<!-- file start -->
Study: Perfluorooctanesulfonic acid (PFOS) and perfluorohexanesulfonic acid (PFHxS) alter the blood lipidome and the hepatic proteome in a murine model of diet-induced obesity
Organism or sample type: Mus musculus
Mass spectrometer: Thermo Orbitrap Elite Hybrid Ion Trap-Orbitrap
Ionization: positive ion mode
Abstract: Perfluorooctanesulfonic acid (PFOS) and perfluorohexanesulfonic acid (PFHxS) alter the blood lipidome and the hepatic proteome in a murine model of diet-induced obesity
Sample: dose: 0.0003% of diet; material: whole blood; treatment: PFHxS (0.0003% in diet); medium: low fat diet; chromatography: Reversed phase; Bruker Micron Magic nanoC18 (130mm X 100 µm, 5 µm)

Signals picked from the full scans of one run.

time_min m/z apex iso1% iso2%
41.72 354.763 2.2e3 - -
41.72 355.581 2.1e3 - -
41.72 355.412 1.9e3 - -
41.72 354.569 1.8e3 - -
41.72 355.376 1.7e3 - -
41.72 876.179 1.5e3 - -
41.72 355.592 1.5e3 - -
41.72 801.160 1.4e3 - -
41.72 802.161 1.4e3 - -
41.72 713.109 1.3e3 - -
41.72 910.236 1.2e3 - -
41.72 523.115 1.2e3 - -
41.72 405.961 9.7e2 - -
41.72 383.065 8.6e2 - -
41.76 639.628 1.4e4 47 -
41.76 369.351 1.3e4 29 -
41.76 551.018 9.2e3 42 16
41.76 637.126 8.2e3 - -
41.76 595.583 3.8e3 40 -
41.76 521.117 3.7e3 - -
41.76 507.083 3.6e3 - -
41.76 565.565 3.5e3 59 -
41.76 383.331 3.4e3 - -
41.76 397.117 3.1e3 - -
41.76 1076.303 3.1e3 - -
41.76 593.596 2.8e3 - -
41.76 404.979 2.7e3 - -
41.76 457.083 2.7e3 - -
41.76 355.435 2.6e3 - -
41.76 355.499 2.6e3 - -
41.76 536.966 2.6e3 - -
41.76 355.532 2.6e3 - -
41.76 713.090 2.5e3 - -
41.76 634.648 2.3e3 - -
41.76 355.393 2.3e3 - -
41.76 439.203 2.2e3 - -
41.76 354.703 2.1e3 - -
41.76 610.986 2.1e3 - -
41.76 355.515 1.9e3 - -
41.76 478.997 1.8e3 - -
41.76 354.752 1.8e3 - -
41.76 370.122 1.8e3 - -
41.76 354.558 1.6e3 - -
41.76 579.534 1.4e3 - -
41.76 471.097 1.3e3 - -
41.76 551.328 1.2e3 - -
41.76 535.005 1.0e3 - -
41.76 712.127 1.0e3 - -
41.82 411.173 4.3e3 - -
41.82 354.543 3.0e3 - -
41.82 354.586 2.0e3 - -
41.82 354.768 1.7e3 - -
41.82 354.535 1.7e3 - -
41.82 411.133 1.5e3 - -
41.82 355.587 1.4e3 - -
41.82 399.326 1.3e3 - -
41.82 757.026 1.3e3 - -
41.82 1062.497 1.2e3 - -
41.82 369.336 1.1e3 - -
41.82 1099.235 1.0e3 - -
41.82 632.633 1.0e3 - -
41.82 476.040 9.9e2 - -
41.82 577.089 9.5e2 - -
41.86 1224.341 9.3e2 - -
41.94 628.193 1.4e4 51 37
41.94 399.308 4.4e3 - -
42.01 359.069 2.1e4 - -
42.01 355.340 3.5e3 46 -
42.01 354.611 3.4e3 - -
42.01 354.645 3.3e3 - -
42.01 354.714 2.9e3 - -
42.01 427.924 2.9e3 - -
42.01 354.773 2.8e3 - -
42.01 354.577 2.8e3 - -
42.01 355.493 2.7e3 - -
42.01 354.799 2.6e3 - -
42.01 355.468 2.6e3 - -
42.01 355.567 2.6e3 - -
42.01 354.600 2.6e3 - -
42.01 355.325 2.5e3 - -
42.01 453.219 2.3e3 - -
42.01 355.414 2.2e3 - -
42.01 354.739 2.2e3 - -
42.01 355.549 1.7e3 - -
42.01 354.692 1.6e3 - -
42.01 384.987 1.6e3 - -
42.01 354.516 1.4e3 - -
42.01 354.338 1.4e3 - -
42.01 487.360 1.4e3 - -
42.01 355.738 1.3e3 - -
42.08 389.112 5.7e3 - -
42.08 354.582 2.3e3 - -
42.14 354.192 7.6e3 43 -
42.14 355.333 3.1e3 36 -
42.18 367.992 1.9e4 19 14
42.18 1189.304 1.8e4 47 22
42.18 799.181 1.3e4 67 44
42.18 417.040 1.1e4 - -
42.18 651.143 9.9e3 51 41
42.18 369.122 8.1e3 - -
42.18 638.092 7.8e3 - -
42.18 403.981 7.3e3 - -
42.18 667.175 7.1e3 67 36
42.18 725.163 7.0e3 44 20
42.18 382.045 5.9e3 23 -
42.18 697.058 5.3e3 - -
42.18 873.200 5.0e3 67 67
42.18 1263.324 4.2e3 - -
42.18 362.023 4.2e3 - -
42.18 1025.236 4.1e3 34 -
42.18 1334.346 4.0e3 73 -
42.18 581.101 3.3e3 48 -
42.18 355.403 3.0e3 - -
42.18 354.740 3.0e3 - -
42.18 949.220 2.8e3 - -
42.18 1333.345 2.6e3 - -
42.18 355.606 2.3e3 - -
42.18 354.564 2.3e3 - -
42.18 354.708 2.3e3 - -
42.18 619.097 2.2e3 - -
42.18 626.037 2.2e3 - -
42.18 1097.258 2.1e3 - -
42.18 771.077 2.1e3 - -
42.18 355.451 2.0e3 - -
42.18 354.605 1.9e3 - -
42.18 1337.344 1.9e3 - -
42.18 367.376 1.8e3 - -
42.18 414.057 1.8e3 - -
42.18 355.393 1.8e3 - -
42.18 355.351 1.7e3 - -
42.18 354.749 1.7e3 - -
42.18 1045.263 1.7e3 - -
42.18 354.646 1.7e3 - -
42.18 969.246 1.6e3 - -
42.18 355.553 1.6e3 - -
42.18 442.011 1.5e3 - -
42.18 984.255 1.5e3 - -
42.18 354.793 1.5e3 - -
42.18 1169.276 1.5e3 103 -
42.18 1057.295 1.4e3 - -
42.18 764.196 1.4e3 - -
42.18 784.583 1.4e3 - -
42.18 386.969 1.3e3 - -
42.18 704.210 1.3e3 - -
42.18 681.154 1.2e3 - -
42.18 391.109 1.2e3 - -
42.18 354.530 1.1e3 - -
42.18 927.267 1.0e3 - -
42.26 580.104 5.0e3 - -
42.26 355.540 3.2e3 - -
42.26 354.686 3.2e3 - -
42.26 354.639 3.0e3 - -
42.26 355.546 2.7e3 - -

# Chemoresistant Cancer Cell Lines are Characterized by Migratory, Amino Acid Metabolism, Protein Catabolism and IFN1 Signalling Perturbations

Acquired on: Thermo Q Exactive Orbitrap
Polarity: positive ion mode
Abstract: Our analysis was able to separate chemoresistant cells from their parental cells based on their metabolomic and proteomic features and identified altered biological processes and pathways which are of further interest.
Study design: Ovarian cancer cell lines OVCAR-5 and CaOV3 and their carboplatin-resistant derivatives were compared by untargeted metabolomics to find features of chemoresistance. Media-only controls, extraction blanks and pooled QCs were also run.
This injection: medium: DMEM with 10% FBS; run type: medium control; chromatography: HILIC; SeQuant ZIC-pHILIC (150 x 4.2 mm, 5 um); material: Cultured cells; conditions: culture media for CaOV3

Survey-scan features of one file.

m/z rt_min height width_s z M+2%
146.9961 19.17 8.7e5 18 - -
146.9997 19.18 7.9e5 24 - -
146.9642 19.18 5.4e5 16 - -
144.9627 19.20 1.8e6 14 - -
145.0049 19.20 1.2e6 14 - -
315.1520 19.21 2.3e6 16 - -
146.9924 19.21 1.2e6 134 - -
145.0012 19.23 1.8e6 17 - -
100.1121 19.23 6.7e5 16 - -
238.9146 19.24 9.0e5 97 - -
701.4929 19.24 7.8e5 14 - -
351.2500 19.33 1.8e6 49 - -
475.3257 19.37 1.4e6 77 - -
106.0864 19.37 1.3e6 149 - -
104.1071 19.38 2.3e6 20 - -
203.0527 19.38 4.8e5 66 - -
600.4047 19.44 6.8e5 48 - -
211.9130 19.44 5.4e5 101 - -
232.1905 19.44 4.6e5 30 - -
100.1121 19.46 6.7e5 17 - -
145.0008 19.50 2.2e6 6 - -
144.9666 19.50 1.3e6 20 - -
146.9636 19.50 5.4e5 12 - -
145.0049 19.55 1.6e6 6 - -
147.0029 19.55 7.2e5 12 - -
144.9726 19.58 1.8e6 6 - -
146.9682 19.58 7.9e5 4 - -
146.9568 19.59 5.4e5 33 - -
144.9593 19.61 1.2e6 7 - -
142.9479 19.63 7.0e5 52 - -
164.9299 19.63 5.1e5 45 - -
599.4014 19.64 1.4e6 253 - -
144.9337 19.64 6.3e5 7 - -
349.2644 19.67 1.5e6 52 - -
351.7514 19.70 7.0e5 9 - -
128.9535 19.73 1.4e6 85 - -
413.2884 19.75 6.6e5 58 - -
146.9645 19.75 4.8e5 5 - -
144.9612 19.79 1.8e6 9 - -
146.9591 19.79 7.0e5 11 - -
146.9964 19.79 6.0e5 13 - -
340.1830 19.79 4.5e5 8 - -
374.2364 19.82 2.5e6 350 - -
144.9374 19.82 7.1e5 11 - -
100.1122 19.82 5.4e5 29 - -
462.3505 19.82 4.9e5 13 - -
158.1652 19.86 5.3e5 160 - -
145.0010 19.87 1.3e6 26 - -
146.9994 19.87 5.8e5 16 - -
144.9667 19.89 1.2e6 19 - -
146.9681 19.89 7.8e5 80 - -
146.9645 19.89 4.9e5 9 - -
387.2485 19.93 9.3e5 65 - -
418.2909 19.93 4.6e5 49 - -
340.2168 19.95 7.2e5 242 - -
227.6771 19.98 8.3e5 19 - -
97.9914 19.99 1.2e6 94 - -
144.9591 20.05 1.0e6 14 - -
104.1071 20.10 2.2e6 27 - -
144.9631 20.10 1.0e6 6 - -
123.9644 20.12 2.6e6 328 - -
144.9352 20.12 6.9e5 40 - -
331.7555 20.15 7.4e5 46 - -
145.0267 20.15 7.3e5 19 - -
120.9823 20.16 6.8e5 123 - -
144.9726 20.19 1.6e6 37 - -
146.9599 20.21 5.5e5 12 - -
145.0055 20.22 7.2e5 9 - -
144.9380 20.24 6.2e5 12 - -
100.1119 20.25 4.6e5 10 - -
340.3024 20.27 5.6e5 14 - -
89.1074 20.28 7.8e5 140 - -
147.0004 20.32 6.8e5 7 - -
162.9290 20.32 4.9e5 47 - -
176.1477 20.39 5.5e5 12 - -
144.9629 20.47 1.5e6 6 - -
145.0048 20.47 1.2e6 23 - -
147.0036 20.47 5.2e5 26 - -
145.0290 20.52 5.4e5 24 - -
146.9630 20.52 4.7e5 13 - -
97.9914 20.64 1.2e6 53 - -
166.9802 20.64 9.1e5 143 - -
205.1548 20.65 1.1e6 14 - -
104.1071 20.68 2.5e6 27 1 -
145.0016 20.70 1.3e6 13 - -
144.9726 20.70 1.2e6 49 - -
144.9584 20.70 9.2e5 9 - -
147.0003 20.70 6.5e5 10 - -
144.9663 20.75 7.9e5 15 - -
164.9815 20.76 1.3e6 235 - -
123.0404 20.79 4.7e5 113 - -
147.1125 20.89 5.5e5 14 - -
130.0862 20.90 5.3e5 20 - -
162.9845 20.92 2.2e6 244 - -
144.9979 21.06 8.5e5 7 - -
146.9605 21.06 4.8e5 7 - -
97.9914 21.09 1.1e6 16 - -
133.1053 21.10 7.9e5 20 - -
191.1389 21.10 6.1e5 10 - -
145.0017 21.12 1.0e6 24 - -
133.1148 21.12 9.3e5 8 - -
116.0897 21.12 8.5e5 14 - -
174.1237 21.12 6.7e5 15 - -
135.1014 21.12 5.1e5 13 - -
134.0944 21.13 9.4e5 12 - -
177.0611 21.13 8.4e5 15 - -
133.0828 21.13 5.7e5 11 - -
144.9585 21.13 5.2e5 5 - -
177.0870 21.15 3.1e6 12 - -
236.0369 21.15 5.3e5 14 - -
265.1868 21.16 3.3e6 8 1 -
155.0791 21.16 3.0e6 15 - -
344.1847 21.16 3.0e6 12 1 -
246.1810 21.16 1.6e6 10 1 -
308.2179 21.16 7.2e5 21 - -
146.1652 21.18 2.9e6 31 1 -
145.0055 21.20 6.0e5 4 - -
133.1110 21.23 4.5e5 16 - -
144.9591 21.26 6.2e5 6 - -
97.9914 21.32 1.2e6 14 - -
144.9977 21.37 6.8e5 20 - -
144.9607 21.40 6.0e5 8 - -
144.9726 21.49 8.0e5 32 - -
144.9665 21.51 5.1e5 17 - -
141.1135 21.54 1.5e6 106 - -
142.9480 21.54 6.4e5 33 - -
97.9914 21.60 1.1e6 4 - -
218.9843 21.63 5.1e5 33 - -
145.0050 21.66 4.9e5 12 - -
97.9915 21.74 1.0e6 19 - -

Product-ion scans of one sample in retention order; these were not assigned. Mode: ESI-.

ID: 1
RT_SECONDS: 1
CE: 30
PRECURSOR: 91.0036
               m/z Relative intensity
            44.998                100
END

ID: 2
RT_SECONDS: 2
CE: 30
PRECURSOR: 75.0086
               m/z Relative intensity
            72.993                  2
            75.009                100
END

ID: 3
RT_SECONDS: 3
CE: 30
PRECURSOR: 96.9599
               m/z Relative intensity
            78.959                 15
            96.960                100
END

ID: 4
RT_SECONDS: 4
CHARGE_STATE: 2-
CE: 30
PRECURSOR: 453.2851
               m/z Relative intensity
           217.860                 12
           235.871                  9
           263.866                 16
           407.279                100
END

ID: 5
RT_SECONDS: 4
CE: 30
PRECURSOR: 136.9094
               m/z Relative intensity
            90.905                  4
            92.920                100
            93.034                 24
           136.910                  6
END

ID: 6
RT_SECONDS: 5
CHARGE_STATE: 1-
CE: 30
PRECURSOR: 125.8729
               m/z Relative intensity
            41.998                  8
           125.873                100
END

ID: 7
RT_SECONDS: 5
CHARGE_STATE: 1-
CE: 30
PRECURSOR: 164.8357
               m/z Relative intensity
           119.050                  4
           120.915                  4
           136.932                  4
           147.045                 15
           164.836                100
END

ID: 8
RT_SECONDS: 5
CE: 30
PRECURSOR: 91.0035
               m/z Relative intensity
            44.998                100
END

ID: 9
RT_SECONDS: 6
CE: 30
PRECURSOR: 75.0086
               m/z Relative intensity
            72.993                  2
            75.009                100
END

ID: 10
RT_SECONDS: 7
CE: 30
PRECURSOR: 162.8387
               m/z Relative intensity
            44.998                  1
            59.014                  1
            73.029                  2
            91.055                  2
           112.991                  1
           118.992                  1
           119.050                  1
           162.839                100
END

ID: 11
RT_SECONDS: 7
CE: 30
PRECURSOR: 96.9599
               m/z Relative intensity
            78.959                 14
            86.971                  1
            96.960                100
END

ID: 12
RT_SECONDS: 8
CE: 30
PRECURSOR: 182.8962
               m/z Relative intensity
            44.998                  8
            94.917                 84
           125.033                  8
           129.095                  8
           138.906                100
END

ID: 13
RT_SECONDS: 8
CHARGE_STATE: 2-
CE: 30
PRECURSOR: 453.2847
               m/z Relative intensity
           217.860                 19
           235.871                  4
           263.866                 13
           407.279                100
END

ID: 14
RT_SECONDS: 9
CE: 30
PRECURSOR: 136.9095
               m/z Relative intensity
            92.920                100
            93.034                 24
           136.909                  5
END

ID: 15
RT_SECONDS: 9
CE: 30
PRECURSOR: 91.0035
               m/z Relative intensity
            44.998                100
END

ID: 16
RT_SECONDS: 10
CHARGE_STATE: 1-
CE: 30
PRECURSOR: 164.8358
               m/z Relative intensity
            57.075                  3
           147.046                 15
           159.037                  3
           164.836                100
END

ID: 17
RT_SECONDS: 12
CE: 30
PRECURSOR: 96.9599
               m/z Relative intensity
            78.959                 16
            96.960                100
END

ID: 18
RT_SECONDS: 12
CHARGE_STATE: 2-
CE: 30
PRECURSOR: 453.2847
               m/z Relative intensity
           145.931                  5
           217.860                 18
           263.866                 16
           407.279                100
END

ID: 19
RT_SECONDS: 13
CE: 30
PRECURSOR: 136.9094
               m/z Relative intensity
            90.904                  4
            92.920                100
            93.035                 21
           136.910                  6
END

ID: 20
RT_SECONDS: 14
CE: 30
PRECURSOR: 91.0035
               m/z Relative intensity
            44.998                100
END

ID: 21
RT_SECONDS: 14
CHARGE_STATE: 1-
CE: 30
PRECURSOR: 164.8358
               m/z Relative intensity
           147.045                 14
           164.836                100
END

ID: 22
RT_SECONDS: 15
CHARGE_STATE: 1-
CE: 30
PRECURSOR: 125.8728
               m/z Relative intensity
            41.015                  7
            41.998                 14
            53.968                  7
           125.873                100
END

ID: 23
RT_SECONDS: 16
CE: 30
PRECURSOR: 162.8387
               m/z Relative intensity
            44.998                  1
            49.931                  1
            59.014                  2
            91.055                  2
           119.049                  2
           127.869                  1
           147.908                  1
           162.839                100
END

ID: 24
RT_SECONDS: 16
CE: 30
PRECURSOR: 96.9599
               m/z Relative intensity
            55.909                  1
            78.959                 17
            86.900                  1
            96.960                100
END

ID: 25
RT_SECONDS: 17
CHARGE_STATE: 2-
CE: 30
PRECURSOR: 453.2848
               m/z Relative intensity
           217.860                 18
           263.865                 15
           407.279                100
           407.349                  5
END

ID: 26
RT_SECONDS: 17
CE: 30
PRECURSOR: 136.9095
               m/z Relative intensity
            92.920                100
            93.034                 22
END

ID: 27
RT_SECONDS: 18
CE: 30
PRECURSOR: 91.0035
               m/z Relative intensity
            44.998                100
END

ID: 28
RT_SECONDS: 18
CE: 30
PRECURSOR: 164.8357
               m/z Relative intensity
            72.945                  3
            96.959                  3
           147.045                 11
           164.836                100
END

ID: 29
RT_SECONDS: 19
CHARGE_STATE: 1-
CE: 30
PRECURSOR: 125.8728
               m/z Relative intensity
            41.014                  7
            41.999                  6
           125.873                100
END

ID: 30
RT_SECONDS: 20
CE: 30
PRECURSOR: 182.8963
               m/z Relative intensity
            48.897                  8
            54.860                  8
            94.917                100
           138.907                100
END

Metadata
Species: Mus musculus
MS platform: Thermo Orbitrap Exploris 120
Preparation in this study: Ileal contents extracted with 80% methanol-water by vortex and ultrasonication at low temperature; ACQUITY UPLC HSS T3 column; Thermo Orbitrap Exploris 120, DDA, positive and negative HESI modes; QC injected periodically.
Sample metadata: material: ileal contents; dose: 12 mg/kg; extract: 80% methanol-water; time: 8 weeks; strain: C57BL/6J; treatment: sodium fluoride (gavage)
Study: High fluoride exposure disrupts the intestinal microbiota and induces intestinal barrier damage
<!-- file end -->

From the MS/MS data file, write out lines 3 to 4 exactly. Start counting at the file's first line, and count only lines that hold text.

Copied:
Mass spectrometer: Thermo Orbitrap Elite Hybrid Ion Trap-Orbitrap
Ionization: positive ion mode